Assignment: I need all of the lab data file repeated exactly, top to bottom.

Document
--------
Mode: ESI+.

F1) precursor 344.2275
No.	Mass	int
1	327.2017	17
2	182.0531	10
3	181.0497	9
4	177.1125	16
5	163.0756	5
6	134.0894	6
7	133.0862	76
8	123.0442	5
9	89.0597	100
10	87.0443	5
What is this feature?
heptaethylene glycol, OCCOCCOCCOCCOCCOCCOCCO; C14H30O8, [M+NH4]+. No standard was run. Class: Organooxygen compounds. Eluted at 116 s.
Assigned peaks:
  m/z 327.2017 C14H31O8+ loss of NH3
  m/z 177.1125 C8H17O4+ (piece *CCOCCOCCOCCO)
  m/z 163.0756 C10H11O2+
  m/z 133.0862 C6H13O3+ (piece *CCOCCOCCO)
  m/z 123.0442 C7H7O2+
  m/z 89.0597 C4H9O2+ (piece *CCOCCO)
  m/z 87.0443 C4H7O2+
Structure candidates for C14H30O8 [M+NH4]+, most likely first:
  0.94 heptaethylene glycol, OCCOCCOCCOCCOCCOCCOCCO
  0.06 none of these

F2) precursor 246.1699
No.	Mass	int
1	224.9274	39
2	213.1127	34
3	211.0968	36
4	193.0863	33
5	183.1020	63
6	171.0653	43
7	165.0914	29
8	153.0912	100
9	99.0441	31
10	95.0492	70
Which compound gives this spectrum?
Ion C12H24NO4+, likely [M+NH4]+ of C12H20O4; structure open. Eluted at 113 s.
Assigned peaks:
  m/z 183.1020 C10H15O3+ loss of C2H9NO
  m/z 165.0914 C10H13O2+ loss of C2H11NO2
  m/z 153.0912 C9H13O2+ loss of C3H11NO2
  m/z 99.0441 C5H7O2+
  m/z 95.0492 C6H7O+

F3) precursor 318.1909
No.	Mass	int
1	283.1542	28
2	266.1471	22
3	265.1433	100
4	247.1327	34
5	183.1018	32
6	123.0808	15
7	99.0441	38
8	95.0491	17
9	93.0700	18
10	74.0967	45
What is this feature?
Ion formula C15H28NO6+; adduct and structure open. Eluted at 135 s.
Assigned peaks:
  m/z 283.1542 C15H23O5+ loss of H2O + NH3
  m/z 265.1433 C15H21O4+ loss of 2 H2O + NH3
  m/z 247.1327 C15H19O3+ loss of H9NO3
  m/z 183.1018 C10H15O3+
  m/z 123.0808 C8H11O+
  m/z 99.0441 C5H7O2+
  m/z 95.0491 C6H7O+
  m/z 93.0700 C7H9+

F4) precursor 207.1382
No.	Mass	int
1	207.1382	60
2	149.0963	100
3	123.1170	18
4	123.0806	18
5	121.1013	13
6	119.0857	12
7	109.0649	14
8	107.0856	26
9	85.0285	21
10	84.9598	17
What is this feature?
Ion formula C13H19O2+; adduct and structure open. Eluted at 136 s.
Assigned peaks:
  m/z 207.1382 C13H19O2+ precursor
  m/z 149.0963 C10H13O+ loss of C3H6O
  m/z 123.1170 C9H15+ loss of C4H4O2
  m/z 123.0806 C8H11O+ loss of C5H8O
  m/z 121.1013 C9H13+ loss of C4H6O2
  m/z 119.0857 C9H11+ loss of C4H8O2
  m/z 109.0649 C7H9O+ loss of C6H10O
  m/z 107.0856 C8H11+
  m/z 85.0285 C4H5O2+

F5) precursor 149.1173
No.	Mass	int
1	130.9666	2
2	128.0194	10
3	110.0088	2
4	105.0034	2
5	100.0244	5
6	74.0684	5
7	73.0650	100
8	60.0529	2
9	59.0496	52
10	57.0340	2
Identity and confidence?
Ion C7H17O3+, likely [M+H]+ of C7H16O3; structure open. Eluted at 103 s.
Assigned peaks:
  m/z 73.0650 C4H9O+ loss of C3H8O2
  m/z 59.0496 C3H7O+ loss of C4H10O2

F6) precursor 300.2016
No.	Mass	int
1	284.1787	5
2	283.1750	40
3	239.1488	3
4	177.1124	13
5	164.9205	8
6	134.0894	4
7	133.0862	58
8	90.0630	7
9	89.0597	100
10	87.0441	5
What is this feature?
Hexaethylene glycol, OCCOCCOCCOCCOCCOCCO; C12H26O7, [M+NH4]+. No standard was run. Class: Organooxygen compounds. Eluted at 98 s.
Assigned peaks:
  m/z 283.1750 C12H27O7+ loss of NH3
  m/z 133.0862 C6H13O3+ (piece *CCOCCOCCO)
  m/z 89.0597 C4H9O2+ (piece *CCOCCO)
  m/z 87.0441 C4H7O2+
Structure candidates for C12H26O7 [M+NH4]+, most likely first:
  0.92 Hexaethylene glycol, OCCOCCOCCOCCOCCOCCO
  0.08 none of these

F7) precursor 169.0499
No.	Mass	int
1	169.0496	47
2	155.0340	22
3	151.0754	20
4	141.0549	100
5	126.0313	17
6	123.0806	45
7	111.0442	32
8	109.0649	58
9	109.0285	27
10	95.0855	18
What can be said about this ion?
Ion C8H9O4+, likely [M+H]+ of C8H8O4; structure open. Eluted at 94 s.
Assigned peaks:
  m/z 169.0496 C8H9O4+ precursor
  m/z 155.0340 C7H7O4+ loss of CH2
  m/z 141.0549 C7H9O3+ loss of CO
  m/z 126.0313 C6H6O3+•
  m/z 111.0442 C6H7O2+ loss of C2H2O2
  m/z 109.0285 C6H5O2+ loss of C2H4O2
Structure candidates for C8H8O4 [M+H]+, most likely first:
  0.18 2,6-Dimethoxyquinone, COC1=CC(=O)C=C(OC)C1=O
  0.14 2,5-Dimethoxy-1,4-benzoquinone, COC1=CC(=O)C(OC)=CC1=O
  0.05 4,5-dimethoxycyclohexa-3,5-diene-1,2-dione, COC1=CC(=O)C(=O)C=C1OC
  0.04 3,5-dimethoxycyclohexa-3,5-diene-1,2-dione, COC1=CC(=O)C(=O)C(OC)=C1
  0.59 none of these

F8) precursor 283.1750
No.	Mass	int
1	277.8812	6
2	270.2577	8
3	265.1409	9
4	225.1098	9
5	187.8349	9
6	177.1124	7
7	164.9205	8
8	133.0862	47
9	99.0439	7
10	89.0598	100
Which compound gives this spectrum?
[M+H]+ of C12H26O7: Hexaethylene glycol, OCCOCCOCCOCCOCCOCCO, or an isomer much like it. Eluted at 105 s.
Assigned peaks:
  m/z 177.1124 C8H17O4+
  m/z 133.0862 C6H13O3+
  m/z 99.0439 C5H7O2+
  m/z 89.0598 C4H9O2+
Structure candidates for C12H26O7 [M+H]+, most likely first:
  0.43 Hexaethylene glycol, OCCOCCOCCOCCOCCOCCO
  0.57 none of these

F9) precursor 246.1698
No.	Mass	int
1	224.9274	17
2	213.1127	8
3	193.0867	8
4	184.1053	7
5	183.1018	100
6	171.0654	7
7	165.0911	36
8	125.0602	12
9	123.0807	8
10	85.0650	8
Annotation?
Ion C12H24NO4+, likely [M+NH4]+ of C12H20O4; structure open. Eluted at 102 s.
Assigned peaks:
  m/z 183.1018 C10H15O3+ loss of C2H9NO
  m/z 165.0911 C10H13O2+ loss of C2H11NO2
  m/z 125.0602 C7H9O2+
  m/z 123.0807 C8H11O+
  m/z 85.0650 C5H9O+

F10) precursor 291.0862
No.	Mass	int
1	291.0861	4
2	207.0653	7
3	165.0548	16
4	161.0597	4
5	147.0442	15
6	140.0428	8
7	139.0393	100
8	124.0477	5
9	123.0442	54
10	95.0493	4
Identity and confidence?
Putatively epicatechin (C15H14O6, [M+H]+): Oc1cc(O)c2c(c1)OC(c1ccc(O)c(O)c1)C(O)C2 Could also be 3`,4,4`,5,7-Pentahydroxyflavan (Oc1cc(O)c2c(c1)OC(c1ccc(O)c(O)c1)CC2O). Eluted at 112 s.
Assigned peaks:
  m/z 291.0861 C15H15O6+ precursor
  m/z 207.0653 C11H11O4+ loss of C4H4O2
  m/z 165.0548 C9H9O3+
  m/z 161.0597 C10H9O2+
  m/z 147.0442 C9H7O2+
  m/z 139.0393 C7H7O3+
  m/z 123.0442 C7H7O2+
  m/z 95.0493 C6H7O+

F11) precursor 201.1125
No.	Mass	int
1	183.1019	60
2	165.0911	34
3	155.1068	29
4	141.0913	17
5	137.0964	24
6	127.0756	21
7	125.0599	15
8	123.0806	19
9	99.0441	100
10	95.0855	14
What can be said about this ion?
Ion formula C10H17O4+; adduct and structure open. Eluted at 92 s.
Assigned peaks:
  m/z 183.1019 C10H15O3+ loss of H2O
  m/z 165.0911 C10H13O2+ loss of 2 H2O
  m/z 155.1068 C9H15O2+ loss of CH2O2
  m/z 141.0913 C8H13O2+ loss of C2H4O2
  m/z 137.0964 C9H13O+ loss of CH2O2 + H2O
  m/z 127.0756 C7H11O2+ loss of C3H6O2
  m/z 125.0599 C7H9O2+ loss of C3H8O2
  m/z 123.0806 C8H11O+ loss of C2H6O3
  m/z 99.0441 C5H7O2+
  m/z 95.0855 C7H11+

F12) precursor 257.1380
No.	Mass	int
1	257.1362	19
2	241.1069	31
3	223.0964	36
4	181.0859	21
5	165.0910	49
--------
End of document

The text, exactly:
Mode: ESI+.

F1) precursor 344.2275
No.	Mass	int
1	327.2017	17
2	182.0531	10
3	181.0497	9
4	177.1125	16
5	163.0756	5
6	134.0894	6
7	133.0862	76
8	123.0442	5
9	89.0597	100
10	87.0443	5
What is this feature?
heptaethylene glycol, OCCOCCOCCOCCOCCOCCOCCO; C14H30O8, [M+NH4]+. No standard was run. Class: Organooxygen compounds. Eluted at 116 s.
Assigned peaks:
  m/z 327.2017 C14H31O8+ loss of NH3
  m/z 177.1125 C8H17O4+ (piece *CCOCCOCCOCCO)
  m/z 163.0756 C10H11O2+
  m/z 133.0862 C6H13O3+ (piece *CCOCCOCCO)
  m/z 123.0442 C7H7O2+
  m/z 89.0597 C4H9O2+ (piece *CCOCCO)
  m/z 87.0443 C4H7O2+
Structure candidates for C14H30O8 [M+NH4]+, most likely first:
  0.94 heptaethylene glycol, OCCOCCOCCOCCOCCOCCOCCO
  0.06 none of these

F2) precursor 246.1699
No.	Mass	int
1	224.9274	39
2	213.1127	34
3	211.0968	36
4	193.0863	33
5	183.1020	63
6	171.0653	43
7	165.0914	29
8	153.0912	100
9	99.0441	31
10	95.0492	70
Which compound gives this spectrum?
Ion C12H24NO4+, likely [M+NH4]+ of C12H20O4; structure open. Eluted at 113 s.
Assigned peaks:
  m/z 183.1020 C10H15O3+ loss of C2H9NO
  m/z 165.0914 C10H13O2+ loss of C2H11NO2
  m/z 153.0912 C9H13O2+ loss of C3H11NO2
  m/z 99.0441 C5H7O2+
  m/z 95.0492 C6H7O+

F3) precursor 318.1909
No.	Mass	int
1	283.1542	28
2	266.1471	22
3	265.1433	100
4	247.1327	34
5	183.1018	32
6	123.0808	15
7	99.0441	38
8	95.0491	17
9	93.0700	18
10	74.0967	45
What is this feature?
Ion formula C15H28NO6+; adduct and structure open. Eluted at 135 s.
Assigned peaks:
  m/z 283.1542 C15H23O5+ loss of H2O + NH3
  m/z 265.1433 C15H21O4+ loss of 2 H2O + NH3
  m/z 247.1327 C15H19O3+ loss of H9NO3
  m/z 183.1018 C10H15O3+
  m/z 123.0808 C8H11O+
  m/z 99.0441 C5H7O2+
  m/z 95.0491 C6H7O+
  m/z 93.0700 C7H9+

F4) precursor 207.1382
No.	Mass	int
1	207.1382	60
2	149.0963	100
3	123.1170	18
4	123.0806	18
5	121.1013	13
6	119.0857	12
7	109.0649	14
8	107.0856	26
9	85.0285	21
10	84.9598	17
What is this feature?
Ion formula C13H19O2+; adduct and structure open. Eluted at 136 s.
Assigned peaks:
  m/z 207.1382 C13H19O2+ precursor
  m/z 149.0963 C10H13O+ loss of C3H6O
  m/z 123.1170 C9H15+ loss of C4H4O2
  m/z 123.0806 C8H11O+ loss of C5H8O
  m/z 121.1013 C9H13+ loss of C4H6O2
  m/z 119.0857 C9H11+ loss of C4H8O2
  m/z 109.0649 C7H9O+ loss of C6H10O
  m/z 107.0856 C8H11+
  m/z 85.0285 C4H5O2+

F5) precursor 149.1173
No.	Mass	int
1	130.9666	2
2	128.0194	10
3	110.0088	2
4	105.0034	2
5	100.0244	5
6	74.0684	5
7	73.0650	100
8	60.0529	2
9	59.0496	52
10	57.0340	2
Identity and confidence?
Ion C7H17O3+, likely [M+H]+ of C7H16O3; structure open. Eluted at 103 s.
Assigned peaks:
  m/z 73.0650 C4H9O+ loss of C3H8O2
  m/z 59.0496 C3H7O+ loss of C4H10O2

F6) precursor 300.2016
No.	Mass	int
1	284.1787	5
2	283.1750	40
3	239.1488	3
4	177.1124	13
5	164.9205	8
6	134.0894	4
7	133.0862	58
8	90.0630	7
9	89.0597	100
10	87.0441	5
What is this feature?
Hexaethylene glycol, OCCOCCOCCOCCOCCOCCO; C12H26O7, [M+NH4]+. No standard was run. Class: Organooxygen compounds. Eluted at 98 s.
Assigned peaks:
  m/z 283.1750 C12H27O7+ loss of NH3
  m/z 133.0862 C6H13O3+ (piece *CCOCCOCCO)
  m/z 89.0597 C4H9O2+ (piece *CCOCCO)
  m/z 87.0441 C4H7O2+
Structure candidates for C12H26O7 [M+NH4]+, most likely first:
  0.92 Hexaethylene glycol, OCCOCCOCCOCCOCCOCCO
  0.08 none of these

F7) precursor 169.0499
No.	Mass	int
1	169.0496	47
2	155.0340	22
3	151.0754	20
4	141.0549	100
5	126.0313	17
6	123.0806	45
7	111.0442	32
8	109.0649	58
9	109.0285	27
10	95.0855	18
What can be said about this ion?
Ion C8H9O4+, likely [M+H]+ of C8H8O4; structure open. Eluted at 94 s.
Assigned peaks:
  m/z 169.0496 C8H9O4+ precursor
  m/z 155.0340 C7H7O4+ loss of CH2
  m/z 141.0549 C7H9O3+ loss of CO
  m/z 126.0313 C6H6O3+•
  m/z 111.0442 C6H7O2+ loss of C2H2O2
  m/z 109.0285 C6H5O2+ loss of C2H4O2
Structure candidates for C8H8O4 [M+H]+, most likely first:
  0.18 2,6-Dimethoxyquinone, COC1=CC(=O)C=C(OC)C1=O
  0.14 2,5-Dimethoxy-1,4-benzoquinone, COC1=CC(=O)C(OC)=CC1=O
  0.05 4,5-dimethoxycyclohexa-3,5-diene-1,2-dione, COC1=CC(=O)C(=O)C=C1OC
  0.04 3,5-dimethoxycyclohexa-3,5-diene-1,2-dione, COC1=CC(=O)C(=O)C(OC)=C1
  0.59 none of these

F8) precursor 283.1750
No.	Mass	int
1	277.8812	6
2	270.2577	8
3	265.1409	9
4	225.1098	9
5	187.8349	9
6	177.1124	7
7	164.9205	8
8	133.0862	47
9	99.0439	7
10	89.0598	100
Which compound gives this spectrum?
[M+H]+ of C12H26O7: Hexaethylene glycol, OCCOCCOCCOCCOCCOCCO, or an isomer much like it. Eluted at 105 s.
Assigned peaks:
  m/z 177.1124 C8H17O4+
  m/z 133.0862 C6H13O3+
  m/z 99.0439 C5H7O2+
  m/z 89.0598 C4H9O2+
Structure candidates for C12H26O7 [M+H]+, most likely first:
  0.43 Hexaethylene glycol, OCCOCCOCCOCCOCCOCCO
  0.57 none of these

F9) precursor 246.1698
No.	Mass	int
1	224.9274	17
2	213.1127	8
3	193.0867	8
4	184.1053	7
5	183.1018	100
6	171.0654	7
7	165.0911	36
8	125.0602	12
9	123.0807	8
10	85.0650	8
Annotation?
Ion C12H24NO4+, likely [M+NH4]+ of C12H20O4; structure open. Eluted at 102 s.
Assigned peaks:
  m/z 183.1018 C10H15O3+ loss of C2H9NO
  m/z 165.0911 C10H13O2+ loss of C2H11NO2
  m/z 125.0602 C7H9O2+
  m/z 123.0807 C8H11O+
  m/z 85.0650 C5H9O+

F10) precursor 291.0862
No.	Mass	int
1	291.0861	4
2	207.0653	7
3	165.0548	16
4	161.0597	4
5	147.0442	15
6	140.0428	8
7	139.0393	100
8	124.0477	5
9	123.0442	54
10	95.0493	4
Identity and confidence?
Putatively epicatechin (C15H14O6, [M+H]+): Oc1cc(O)c2c(c1)OC(c1ccc(O)c(O)c1)C(O)C2 Could also be 3`,4,4`,5,7-Pentahydroxyflavan (Oc1cc(O)c2c(c1)OC(c1ccc(O)c(O)c1)CC2O). Eluted at 112 s.
Assigned peaks:
  m/z 291.0861 C15H15O6+ precursor
  m/z 207.0653 C11H11O4+ loss of C4H4O2
  m/z 165.0548 C9H9O3+
  m/z 161.0597 C10H9O2+
  m/z 147.0442 C9H7O2+
  m/z 139.0393 C7H7O3+
  m/z 123.0442 C7H7O2+
  m/z 95.0493 C6H7O+

F11) precursor 201.1125
No.	Mass	int
1	183.1019	60
2	165.0911	34
3	155.1068	29
4	141.0913	17
5	137.0964	24
6	127.0756	21
7	125.0599	15
8	123.0806	19
9	99.0441	100
10	95.0855	14
What can be said about this ion?
Ion formula C10H17O4+; adduct and structure open. Eluted at 92 s.
Assigned peaks:
  m/z 183.1019 C10H15O3+ loss of H2O
  m/z 165.0911 C10H13O2+ loss of 2 H2O
  m/z 155.1068 C9H15O2+ loss of CH2O2
  m/z 141.0913 C8H13O2+ loss of C2H4O2
  m/z 137.0964 C9H13O+ loss of CH2O2 + H2O
  m/z 127.0756 C7H11O2+ loss of C3H6O2
  m/z 125.0599 C7H9O2+ loss of C3H8O2
  m/z 123.0806 C8H11O+ loss of C2H6O3
  m/z 99.0441 C5H7O2+
  m/z 95.0855 C7H11+

F12) precursor 257.1380
No.	Mass	int
1	257.1362	19
2	241.1069	31
3	223.0964	36
4	181.0859	21
5	165.0910	49